The issue is an important one,2 particularly so in view of the potential second or persistent felony offender consequences (see Penal Law §§ 70.06, 70.10, 70.00[2], [3];  see also People v. Stokes, 290 A.D.2d 71, 736 N.Y.S.2d 781 [2002], lv. denied 97 N.Y.2d 762, 742 N.Y.S.2d 623, 769 N.E.2d 369 [2002], cert. denied 537 U.S. 859, 123 S.Ct. 230, 154 L.Ed.2d 97 [2002] ).   While we reject defendant's comparison to possession outside of a correctional facility-(see Penal Law § 10.00[3];  § 221.05;  see People v. Livingston, 262 A.D.2d 786, 788-789, 693 N.Y.S.2d 641 [1999], lv. denied 94 N.Y.2d 881, 705 N.Y.S.2d 14, 726 N.E.2d 491 [2000];  cf.  Penal Law § 221.10[2];  § 221.20), the need for clarity and consistency is manifest.

In this case, the testimony of James Bezio, a Senior Investigator with the Inspector General's narcotics unit of the Department of Correctional Services, provided sufficient facility-specific proof, which went well beyond “only broad penological concerns” (People v. Brown, supra at 1217, 769 N.Y.S.2d 657), that defendant's attempt to possess marihuana at this facility “endangered the safety or security of [the] facility or any person therein” (Penal Law § 205.00 [4];  § 205.25[1];  see People v. Brown, supra ).   Bezio, a 22-year employee with 16 years of experience and thousands of narcotics-related investigations, testified that Bare Hill Correctional Facility experienced “a lot of drug activity,” which has caused problems for inmates and employees such as altercations and disobedience, and that this quantity of marihuana constituted an amount capable of being sold or distributed, thereby endangering the security and safety of staff and inmates.   Thus, we find that the evidence was legally sufficient to support the conviction of attempted promoting prison contraband in the first degree (see People v. Bleakley, 69 N.Y.2d 490, 495, 515 N.Y.S.2d 761, 508 N.E.2d 672 [1987];  People v. Contes, 60 N.Y.2d 620, 621, 467 N.Y.S.2d 349, 454 N.E.2d 932 [1983] ).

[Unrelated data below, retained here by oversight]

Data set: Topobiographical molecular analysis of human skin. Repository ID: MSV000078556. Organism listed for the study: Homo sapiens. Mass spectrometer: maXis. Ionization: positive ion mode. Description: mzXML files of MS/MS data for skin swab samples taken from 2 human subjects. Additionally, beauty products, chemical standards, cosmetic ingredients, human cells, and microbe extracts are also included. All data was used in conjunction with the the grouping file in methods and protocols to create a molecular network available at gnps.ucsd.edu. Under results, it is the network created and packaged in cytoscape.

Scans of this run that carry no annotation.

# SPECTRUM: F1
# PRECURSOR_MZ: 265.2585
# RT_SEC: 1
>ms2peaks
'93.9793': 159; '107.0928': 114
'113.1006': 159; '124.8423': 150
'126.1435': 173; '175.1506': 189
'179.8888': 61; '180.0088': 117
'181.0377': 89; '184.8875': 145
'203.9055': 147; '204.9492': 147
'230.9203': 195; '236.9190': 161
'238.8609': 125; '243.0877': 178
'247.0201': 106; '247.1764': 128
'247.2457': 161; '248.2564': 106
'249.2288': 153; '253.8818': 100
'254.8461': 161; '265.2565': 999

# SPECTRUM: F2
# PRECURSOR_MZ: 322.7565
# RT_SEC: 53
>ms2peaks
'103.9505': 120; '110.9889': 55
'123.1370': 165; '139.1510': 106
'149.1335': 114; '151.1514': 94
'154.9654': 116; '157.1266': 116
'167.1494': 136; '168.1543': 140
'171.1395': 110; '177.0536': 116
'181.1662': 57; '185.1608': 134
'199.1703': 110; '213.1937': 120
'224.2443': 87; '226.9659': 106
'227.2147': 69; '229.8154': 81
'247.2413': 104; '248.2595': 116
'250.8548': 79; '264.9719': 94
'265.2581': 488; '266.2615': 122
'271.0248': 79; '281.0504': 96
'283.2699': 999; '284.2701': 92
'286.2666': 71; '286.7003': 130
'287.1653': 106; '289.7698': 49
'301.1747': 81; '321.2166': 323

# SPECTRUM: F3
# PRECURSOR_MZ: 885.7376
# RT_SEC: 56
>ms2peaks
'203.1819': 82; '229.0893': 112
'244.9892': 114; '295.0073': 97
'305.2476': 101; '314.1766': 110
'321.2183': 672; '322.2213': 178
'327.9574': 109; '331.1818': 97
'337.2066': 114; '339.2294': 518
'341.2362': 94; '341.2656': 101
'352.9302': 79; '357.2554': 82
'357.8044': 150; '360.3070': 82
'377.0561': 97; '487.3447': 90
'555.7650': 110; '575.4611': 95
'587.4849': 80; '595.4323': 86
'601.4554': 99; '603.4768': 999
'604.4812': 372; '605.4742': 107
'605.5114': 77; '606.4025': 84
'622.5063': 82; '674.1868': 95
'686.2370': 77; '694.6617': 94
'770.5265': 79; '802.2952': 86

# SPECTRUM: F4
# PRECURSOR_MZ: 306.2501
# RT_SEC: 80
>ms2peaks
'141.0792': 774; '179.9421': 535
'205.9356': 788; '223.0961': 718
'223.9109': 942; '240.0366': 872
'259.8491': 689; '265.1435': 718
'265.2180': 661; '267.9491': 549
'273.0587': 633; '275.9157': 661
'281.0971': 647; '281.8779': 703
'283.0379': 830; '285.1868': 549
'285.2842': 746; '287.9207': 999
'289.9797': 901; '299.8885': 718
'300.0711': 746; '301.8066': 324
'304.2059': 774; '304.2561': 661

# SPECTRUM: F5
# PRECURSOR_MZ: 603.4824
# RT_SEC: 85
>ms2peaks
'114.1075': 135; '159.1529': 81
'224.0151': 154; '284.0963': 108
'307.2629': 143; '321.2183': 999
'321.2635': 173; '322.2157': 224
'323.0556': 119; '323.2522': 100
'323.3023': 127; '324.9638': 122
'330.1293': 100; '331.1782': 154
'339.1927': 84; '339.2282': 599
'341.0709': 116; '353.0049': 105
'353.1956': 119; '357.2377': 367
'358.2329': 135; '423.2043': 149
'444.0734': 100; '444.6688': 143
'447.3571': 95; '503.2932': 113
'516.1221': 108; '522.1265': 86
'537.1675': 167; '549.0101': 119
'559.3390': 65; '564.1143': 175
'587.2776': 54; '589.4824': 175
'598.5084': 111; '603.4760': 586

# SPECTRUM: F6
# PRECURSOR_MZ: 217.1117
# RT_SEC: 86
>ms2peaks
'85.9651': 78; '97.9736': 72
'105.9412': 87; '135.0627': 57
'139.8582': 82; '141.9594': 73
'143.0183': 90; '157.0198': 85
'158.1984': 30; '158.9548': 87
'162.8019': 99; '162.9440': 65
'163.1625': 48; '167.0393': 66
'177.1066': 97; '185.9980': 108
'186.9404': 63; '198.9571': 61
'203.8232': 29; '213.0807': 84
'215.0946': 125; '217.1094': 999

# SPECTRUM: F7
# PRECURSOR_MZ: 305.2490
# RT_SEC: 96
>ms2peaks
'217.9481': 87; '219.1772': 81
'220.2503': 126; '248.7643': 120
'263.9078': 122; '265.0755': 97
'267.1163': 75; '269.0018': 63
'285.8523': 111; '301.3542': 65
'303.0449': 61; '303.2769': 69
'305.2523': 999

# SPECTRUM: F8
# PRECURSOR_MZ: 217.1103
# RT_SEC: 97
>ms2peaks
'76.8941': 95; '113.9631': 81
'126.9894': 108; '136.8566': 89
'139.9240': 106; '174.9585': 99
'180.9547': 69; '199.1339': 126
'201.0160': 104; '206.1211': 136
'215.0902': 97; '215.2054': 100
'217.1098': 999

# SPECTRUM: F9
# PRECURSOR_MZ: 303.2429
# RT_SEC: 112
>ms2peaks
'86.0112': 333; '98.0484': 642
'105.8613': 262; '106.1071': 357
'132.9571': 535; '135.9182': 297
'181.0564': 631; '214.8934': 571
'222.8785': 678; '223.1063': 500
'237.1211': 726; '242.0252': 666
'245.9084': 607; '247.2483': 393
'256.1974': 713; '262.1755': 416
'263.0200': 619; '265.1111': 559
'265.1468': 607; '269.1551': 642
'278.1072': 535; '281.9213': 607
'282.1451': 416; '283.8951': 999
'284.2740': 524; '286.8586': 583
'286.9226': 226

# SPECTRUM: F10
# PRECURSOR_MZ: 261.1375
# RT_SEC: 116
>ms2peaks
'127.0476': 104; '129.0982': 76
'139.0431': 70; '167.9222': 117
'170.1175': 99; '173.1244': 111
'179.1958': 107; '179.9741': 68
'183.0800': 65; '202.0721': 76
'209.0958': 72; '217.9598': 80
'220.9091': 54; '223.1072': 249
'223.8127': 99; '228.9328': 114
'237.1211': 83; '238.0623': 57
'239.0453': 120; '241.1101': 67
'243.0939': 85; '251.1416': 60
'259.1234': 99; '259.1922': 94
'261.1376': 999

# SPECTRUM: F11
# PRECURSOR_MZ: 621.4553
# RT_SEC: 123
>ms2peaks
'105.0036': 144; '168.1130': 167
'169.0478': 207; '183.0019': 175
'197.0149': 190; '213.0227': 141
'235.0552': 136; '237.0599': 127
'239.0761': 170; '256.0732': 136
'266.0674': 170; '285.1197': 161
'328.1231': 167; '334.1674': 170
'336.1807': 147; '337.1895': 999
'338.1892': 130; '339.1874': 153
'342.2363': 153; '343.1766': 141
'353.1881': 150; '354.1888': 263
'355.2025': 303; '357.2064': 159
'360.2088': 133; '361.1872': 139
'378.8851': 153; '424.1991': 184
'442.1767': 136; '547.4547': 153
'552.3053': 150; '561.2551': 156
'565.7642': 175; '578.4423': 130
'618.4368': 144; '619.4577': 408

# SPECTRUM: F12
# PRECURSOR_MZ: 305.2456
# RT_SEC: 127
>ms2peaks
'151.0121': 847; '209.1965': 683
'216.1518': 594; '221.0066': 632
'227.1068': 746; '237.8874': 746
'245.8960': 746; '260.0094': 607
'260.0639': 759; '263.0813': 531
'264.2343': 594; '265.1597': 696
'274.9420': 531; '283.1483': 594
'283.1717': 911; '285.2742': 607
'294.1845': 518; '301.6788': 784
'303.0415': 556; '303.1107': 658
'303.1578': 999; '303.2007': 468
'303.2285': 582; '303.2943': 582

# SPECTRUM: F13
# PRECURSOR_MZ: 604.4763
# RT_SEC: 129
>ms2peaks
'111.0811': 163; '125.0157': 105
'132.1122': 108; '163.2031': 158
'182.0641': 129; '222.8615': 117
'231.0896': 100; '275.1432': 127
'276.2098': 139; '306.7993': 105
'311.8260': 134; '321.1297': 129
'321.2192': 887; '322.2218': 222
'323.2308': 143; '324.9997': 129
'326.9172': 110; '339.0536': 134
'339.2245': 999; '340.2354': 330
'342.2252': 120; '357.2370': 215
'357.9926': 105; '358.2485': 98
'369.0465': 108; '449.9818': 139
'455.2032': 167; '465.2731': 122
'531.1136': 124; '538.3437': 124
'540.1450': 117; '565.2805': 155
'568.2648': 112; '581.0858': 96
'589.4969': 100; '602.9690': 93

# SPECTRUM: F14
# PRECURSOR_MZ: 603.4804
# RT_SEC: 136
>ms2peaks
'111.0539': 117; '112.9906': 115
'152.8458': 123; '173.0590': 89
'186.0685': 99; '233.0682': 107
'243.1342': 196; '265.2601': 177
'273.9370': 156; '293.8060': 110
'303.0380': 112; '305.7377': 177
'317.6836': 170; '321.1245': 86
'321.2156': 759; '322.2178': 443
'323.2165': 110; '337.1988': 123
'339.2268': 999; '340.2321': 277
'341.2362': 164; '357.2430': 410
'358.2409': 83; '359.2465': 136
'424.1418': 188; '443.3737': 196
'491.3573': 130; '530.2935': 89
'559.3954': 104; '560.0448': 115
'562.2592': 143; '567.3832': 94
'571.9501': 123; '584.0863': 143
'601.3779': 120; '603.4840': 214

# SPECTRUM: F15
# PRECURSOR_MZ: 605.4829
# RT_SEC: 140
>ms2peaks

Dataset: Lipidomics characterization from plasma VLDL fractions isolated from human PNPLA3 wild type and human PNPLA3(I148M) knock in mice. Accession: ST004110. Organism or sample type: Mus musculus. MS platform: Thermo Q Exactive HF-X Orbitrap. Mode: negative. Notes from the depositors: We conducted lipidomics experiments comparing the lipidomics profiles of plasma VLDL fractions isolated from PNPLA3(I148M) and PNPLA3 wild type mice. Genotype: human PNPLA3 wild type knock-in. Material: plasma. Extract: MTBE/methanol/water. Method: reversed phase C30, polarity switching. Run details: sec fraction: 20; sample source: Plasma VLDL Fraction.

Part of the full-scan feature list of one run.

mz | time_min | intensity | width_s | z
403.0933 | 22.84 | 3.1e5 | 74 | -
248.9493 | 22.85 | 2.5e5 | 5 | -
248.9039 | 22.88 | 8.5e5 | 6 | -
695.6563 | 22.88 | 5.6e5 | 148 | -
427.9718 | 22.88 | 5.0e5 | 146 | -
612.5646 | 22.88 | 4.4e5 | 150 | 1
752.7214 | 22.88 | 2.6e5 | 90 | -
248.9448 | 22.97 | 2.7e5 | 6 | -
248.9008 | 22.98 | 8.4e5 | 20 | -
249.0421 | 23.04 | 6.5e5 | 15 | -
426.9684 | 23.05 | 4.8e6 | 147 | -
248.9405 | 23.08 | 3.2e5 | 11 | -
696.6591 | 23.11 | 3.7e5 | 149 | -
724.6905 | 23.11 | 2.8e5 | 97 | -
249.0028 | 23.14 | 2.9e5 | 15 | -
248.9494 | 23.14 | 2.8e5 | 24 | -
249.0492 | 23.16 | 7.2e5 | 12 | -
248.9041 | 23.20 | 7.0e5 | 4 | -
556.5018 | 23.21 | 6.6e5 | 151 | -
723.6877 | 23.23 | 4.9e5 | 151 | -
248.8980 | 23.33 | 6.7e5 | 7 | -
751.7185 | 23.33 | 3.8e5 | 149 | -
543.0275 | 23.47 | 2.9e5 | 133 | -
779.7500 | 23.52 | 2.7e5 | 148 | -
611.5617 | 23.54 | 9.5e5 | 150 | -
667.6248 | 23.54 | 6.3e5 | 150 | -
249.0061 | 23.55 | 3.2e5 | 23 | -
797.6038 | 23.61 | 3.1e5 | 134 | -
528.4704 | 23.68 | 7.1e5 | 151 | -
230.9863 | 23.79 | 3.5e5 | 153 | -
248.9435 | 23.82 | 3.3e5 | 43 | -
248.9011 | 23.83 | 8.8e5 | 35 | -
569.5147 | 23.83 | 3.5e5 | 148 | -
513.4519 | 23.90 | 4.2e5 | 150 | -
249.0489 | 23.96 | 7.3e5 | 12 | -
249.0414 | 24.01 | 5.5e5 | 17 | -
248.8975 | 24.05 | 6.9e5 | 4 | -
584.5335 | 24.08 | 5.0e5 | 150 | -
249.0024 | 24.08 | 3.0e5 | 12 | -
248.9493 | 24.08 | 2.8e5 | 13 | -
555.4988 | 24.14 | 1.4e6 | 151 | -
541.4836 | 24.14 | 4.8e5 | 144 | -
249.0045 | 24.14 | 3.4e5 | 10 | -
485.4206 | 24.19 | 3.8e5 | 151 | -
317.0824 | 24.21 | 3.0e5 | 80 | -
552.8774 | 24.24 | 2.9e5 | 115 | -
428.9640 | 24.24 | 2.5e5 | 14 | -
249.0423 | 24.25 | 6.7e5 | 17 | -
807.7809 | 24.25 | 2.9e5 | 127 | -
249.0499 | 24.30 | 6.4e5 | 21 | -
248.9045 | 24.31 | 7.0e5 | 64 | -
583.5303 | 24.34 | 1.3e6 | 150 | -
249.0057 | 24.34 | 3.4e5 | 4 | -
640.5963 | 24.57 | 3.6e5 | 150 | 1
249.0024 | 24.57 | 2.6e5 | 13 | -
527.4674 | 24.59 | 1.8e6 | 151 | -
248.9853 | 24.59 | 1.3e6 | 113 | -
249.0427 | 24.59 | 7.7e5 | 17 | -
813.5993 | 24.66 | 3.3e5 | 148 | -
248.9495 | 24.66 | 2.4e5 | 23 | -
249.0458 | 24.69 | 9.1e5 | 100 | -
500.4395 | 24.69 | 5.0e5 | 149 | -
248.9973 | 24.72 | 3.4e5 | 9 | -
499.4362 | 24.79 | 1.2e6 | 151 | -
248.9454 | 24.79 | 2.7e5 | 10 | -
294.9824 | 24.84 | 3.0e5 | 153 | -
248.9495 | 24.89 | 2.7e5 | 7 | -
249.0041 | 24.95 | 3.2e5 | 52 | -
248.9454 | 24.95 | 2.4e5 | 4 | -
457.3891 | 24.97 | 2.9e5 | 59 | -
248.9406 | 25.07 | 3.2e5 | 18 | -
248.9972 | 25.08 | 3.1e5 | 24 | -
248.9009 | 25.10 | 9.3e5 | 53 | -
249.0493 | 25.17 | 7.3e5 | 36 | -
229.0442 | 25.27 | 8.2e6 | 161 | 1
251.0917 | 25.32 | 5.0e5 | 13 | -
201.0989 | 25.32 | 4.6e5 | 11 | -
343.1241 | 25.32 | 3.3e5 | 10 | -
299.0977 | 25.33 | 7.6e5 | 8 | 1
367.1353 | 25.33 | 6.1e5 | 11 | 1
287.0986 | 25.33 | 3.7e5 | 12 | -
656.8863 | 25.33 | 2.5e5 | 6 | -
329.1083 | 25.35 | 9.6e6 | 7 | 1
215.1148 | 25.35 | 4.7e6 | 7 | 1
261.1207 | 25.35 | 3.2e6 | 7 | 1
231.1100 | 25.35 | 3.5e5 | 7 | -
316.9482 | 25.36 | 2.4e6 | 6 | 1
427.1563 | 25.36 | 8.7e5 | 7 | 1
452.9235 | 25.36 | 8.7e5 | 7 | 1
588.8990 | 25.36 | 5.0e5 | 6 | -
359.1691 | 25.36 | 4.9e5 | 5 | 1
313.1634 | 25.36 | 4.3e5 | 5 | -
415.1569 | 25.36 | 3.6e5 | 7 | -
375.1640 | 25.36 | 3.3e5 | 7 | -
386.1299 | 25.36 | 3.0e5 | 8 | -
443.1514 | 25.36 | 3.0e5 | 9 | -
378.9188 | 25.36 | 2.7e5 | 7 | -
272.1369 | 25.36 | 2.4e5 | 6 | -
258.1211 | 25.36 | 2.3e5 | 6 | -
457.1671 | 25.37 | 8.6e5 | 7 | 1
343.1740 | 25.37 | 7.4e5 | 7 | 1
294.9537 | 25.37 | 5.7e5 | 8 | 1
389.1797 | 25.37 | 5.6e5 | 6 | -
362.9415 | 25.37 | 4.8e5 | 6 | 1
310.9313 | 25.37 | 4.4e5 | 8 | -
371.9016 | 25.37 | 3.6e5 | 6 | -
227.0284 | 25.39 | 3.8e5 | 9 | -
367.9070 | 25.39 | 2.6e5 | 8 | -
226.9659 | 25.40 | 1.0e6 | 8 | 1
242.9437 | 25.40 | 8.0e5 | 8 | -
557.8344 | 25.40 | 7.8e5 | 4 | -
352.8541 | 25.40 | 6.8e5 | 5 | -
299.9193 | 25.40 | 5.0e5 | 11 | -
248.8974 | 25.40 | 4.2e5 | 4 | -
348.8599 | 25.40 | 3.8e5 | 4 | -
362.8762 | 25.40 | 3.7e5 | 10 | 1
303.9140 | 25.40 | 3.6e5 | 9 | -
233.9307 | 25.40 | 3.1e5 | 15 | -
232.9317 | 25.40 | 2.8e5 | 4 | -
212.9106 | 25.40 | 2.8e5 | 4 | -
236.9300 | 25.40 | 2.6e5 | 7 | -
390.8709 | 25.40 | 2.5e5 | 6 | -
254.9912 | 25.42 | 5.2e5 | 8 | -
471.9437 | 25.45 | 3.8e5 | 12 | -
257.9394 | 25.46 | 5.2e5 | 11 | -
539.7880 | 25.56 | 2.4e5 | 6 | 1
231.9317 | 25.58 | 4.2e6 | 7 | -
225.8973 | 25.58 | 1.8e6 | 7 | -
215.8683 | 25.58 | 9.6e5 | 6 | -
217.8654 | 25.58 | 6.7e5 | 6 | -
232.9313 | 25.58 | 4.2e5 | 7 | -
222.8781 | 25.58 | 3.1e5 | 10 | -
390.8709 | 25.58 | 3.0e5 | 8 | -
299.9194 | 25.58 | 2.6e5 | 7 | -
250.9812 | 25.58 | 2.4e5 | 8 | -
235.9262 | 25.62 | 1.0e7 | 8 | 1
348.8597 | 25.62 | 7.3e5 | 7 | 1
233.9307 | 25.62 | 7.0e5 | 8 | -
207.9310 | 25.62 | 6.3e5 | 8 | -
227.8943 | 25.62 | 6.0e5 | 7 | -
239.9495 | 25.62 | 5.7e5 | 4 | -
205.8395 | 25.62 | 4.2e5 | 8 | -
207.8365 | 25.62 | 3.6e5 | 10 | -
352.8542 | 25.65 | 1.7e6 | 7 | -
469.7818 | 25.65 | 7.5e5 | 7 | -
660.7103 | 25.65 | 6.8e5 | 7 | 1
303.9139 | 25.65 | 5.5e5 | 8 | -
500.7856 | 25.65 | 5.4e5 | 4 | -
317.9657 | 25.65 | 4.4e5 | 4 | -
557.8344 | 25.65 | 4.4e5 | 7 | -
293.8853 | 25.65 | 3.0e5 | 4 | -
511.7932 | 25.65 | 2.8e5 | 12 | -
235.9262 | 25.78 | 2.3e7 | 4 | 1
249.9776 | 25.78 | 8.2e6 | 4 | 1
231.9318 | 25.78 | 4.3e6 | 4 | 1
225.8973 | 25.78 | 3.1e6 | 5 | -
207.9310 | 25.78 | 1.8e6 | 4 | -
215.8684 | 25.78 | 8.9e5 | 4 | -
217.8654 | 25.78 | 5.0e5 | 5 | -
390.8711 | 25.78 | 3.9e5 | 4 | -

ORDERED that the judgments are affirmed.


1.   Defendant was convicted of attempted promoting prison contraband in the first degree reducing it to a class E felony (see Penal Law § 110.00).   For ease, reference will be to the crime itself.

2.   By comparison, introduction or possession of any quantity of marihuana in a federal prison is punishable by a fine and up to five years of imprisonment, to be served consecutively to the defendant's current sentence (see 18 U.S.C. § 1791[b][3], [d][1][b] ).  The federal statute sets forth various sentences for specific types of contraband or drugs possessed or introduced, obviating the need to classify items as either “contraband” or “dangerous contraband.”


MERCURE, J.P., PETERS, ROSE and KANE, JJ., concur.